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Posted 18 April 2017 | By Nick Paul Taylor
Welcome to our Asia Regulatory Roundup, our weekly overview of the top regulatory news in Asia.
India has convened a committee to consider reforms to drug pricing legislation and the agency that enforces the rules. Officials at the Department of Pharmaceuticals took the step in response to feedback from regulators and industry about the shortcomings of the existing pricing legislation and mechanisms.
The committee will look at six points, the breadth of which position it to make recommendations that would dramatically change the drug pricing landscape in India. At the top of the list of priorities for the committee is the consideration of measures “for making pricing policy more in favor of poor patient’s affordable medical and health security.”
Other areas being investigated by the committee are similarly broad. Members of the six-person committee will review the scope of the current Drugs (Price Control) Order (DPCO), 2013 and “suggest ways for strengthening the regulatory provisions of the order.” The government also wants the panel to propose ways to make DPCO “more comprehensive in light of past experience.”
While many of the priority areas are aimed at strengthening regulations and price controls, the list also features topics that could lead to changes beneficial — or at least benign — to the industry. One of the more defined questions facing the committee is how to make the process of collecting drug price data more streamlined and robust while also strengthening the existing pharmaceutical database management system.
The government has also tasked the committee with looking at how to improve processes at the National Pharmaceutical Pricing Authority (NPPA). Specifically, the government wants NPPA to more quickly, effectively and transparently implement its policies. The overarching goal is to reduce the number of legal actions and review petitions aimed at NPPA.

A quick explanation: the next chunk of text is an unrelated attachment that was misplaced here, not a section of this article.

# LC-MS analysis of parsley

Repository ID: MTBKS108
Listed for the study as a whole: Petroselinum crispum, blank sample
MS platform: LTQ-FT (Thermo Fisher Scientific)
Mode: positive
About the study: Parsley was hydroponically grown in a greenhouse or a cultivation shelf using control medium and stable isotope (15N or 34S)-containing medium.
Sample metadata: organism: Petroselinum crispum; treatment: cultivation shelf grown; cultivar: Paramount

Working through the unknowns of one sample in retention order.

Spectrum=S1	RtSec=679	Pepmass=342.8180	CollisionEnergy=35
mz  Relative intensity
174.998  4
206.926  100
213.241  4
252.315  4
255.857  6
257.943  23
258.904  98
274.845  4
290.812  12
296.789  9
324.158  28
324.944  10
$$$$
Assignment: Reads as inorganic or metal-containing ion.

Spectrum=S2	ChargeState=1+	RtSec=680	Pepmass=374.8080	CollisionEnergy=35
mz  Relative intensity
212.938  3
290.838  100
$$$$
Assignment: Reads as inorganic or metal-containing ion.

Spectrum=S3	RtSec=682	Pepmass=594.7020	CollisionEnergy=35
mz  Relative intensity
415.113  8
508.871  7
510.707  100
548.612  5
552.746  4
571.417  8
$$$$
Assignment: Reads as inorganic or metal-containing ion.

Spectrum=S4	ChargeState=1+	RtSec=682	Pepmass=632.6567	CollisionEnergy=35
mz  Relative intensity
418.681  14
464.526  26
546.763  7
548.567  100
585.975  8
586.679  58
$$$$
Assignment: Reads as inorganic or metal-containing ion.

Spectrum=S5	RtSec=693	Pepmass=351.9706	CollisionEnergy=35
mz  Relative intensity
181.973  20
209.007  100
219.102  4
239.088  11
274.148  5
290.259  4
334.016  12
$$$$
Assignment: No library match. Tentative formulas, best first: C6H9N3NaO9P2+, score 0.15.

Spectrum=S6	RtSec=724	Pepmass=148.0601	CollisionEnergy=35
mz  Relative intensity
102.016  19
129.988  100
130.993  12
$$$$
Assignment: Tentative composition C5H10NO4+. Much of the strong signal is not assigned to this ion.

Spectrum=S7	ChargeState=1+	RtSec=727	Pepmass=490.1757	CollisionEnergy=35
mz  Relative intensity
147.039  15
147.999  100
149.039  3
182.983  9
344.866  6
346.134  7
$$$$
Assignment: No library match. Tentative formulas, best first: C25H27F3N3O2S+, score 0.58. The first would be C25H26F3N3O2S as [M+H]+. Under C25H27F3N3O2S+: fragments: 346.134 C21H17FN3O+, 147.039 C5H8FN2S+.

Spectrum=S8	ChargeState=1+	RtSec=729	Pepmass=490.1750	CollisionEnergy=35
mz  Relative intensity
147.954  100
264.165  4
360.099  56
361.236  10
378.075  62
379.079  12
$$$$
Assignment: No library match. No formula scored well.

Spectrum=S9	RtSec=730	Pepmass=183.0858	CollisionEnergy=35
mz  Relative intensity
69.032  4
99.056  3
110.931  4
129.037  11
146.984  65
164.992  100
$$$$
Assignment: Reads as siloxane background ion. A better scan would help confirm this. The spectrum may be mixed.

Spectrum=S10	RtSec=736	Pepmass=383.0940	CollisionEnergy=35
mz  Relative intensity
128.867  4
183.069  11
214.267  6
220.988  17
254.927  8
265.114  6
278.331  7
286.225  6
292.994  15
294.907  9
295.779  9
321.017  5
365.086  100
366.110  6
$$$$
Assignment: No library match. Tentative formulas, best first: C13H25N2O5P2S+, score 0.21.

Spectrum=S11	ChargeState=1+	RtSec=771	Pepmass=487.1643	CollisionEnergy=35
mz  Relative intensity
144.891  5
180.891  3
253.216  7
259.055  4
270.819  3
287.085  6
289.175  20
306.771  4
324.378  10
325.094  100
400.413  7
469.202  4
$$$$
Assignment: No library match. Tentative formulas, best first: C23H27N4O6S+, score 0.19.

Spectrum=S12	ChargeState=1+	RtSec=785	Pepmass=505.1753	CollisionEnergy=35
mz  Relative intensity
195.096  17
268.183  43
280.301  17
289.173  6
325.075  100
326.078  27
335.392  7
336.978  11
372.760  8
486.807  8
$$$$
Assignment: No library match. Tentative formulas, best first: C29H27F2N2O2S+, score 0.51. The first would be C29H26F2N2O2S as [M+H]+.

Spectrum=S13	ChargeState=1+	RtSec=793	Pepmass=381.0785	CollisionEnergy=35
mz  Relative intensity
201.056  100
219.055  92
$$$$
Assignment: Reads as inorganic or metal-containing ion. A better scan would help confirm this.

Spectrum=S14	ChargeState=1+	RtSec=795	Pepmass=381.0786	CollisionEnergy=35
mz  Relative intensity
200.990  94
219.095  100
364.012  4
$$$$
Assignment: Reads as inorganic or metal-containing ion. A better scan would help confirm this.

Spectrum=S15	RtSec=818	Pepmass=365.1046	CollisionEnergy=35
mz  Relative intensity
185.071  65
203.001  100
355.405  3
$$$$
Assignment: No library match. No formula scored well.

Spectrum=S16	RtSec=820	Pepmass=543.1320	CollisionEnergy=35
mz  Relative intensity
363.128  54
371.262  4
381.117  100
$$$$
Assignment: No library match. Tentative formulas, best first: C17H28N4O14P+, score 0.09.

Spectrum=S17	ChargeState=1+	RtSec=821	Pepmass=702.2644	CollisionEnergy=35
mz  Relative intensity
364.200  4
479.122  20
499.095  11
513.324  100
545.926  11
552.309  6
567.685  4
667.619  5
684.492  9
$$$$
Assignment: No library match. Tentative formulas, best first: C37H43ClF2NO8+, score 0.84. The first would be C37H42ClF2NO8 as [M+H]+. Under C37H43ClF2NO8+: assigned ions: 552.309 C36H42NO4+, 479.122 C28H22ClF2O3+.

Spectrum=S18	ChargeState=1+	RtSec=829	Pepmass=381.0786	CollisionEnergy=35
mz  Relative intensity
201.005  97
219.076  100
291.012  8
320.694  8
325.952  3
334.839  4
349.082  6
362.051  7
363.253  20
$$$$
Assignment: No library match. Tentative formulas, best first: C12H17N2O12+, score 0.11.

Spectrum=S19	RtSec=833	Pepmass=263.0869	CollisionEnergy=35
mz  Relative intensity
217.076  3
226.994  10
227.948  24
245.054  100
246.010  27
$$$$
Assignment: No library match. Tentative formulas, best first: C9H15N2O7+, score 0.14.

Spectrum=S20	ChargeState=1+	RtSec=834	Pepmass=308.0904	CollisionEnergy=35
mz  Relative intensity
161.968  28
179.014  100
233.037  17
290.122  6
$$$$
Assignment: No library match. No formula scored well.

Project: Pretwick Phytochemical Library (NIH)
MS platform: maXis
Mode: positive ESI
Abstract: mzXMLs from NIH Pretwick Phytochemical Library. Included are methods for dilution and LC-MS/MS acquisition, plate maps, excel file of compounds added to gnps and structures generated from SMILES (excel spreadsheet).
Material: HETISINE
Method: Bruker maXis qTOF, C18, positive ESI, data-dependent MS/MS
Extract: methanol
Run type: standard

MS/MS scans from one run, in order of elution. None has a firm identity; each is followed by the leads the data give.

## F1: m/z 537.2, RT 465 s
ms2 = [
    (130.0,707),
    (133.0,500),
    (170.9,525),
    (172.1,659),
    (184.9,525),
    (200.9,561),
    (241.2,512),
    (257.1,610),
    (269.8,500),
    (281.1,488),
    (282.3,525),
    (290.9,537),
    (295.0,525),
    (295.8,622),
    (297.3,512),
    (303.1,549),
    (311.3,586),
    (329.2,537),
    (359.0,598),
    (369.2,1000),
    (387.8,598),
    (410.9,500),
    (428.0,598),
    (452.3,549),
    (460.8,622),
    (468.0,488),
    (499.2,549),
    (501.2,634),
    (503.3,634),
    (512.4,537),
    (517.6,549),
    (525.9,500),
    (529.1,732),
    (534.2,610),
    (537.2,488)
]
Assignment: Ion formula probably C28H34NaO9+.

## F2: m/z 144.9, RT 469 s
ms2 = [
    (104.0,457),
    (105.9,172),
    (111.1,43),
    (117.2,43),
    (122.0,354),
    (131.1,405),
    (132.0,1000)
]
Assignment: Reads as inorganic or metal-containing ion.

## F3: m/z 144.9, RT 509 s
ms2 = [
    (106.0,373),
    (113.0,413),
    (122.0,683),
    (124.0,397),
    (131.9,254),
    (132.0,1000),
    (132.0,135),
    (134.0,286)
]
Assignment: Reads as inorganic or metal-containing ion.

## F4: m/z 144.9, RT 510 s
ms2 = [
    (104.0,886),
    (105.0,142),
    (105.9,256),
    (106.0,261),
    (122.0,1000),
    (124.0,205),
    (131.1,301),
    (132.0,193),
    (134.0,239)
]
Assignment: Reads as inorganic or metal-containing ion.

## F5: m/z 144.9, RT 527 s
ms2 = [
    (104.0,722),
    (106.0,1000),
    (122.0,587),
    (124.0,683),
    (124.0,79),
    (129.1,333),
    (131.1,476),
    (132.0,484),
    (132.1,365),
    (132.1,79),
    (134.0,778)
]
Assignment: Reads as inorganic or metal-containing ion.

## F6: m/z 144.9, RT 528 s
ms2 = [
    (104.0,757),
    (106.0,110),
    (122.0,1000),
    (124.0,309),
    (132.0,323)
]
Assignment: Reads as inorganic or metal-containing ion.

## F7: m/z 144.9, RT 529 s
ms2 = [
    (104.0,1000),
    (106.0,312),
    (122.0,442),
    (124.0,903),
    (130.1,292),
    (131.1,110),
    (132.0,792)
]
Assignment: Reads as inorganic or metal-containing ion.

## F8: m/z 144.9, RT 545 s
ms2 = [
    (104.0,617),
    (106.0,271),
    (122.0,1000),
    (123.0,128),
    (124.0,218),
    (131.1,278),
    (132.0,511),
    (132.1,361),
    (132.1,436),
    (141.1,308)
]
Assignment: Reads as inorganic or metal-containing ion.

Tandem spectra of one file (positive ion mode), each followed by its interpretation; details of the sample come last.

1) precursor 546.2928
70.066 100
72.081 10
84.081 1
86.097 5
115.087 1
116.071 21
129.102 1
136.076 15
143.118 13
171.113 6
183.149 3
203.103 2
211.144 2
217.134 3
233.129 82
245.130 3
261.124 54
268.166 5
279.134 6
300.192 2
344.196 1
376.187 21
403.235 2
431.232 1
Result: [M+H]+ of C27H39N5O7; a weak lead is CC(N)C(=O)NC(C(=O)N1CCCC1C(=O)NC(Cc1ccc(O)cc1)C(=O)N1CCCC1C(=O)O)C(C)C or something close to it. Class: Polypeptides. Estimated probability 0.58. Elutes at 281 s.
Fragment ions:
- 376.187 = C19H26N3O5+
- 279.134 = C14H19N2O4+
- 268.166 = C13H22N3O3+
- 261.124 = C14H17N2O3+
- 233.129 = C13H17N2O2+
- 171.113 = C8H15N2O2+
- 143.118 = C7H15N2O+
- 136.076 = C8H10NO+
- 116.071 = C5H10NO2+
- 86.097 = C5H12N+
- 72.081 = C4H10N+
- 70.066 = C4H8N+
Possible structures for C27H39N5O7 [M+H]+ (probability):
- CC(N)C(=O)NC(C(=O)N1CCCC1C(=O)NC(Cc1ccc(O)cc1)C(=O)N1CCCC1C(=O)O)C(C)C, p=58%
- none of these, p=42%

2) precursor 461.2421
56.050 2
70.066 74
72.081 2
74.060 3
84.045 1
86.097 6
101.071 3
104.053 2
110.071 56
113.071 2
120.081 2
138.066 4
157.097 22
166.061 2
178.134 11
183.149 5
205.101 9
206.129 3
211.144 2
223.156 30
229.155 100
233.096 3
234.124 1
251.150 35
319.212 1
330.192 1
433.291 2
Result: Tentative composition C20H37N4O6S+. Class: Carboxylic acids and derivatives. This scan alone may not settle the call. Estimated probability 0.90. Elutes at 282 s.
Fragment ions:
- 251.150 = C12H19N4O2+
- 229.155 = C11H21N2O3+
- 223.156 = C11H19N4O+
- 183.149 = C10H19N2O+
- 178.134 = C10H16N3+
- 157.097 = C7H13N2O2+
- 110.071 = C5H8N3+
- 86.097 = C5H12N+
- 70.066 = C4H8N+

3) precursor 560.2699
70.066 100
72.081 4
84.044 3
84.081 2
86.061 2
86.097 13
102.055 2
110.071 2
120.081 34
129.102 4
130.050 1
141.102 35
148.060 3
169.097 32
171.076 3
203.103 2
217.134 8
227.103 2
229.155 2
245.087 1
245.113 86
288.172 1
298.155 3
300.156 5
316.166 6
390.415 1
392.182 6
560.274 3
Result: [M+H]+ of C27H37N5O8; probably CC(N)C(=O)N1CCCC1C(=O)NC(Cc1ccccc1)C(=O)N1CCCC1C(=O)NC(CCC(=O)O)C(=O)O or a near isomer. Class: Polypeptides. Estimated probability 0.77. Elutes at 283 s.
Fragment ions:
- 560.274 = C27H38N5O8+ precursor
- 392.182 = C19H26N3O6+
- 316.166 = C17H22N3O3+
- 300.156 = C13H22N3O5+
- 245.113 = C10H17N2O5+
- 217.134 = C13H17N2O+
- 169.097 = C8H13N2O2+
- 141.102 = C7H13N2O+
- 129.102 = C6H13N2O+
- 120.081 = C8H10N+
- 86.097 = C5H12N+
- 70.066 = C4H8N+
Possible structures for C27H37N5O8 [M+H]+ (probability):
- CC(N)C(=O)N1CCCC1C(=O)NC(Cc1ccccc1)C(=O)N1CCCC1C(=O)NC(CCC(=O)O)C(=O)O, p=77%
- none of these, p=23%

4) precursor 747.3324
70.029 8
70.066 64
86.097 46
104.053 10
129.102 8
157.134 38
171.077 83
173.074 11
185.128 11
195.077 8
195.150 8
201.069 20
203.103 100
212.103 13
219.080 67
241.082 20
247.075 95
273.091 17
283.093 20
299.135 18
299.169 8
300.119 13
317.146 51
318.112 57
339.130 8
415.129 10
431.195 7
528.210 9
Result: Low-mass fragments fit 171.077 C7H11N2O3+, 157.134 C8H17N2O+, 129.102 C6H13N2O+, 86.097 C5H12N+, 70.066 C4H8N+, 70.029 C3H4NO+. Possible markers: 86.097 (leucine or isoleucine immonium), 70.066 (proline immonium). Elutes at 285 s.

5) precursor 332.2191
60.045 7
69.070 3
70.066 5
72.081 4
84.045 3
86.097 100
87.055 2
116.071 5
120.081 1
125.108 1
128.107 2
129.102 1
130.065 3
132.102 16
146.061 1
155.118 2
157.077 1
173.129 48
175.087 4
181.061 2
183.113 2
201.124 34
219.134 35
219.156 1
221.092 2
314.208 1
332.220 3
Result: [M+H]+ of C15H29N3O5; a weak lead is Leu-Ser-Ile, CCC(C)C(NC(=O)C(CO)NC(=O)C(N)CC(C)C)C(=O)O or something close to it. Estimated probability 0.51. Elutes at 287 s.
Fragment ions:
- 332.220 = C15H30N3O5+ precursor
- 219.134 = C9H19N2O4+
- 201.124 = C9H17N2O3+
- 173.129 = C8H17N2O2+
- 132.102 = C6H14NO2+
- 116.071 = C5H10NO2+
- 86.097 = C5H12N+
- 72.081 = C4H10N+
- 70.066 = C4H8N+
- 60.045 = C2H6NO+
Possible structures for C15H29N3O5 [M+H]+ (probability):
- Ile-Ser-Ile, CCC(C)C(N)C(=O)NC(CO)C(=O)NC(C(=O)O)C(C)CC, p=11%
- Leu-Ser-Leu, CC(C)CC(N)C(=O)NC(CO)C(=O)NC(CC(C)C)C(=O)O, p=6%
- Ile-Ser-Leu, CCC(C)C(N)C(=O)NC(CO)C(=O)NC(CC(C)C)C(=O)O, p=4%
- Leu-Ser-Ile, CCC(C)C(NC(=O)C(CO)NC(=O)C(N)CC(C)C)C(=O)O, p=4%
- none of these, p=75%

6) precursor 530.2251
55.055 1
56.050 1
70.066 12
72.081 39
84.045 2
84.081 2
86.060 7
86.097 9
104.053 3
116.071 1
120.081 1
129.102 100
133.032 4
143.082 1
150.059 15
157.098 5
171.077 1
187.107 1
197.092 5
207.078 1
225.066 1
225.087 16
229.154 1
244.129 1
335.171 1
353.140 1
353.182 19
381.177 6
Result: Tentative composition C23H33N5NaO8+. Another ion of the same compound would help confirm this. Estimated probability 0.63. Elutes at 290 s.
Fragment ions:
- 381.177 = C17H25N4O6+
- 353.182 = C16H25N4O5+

To achieve this goal, the government plans to draft detailed standard operating practices (SOPs) covering certain regulatory functions, including how the prices of medicines are set, monitored and enforced. The proposed SOPs will also address “action against pharmaceutical companies in overpricing cases.”
Drug Controller General of India (DCGI) Dr GN Singh is one of the committee members. The rest of the panel is made up of senior officials from the government, NPPA and the National Health System Resource Centre. Trade groups and other organizations affected by drug pricing can send comments and suggestions until 1 May.
China Food and Drug Administration (CFDA) has revised its position on the handling of cases of clinical trial data fraud in response to feedback. CFDA has accepted some of the changes proposed in the 280 pieces of feedback it received, but has rejected three significant suggestions.
The regulator received a lot of feedback in the month the draft was open for comment last year, and has made changes in six main areas in response to the suggestions. Changes made by CFDA include the adjustment to the period clinical trial sites have to rectify fraud cases and the creation of a special procedure for companies facing clinically urgent situations.
CFDA was less amenable to some other comments. The regulator rejected requests to only punish clinical trial sites and individuals in cases of clinical trial fraud, instead of also taking action against the company that sponsored the study and submitted the subsequent application. In knocking back this request, CFDA pointed to laws and regulations that place the onus on applicants to ensure the data they submit are legitimate.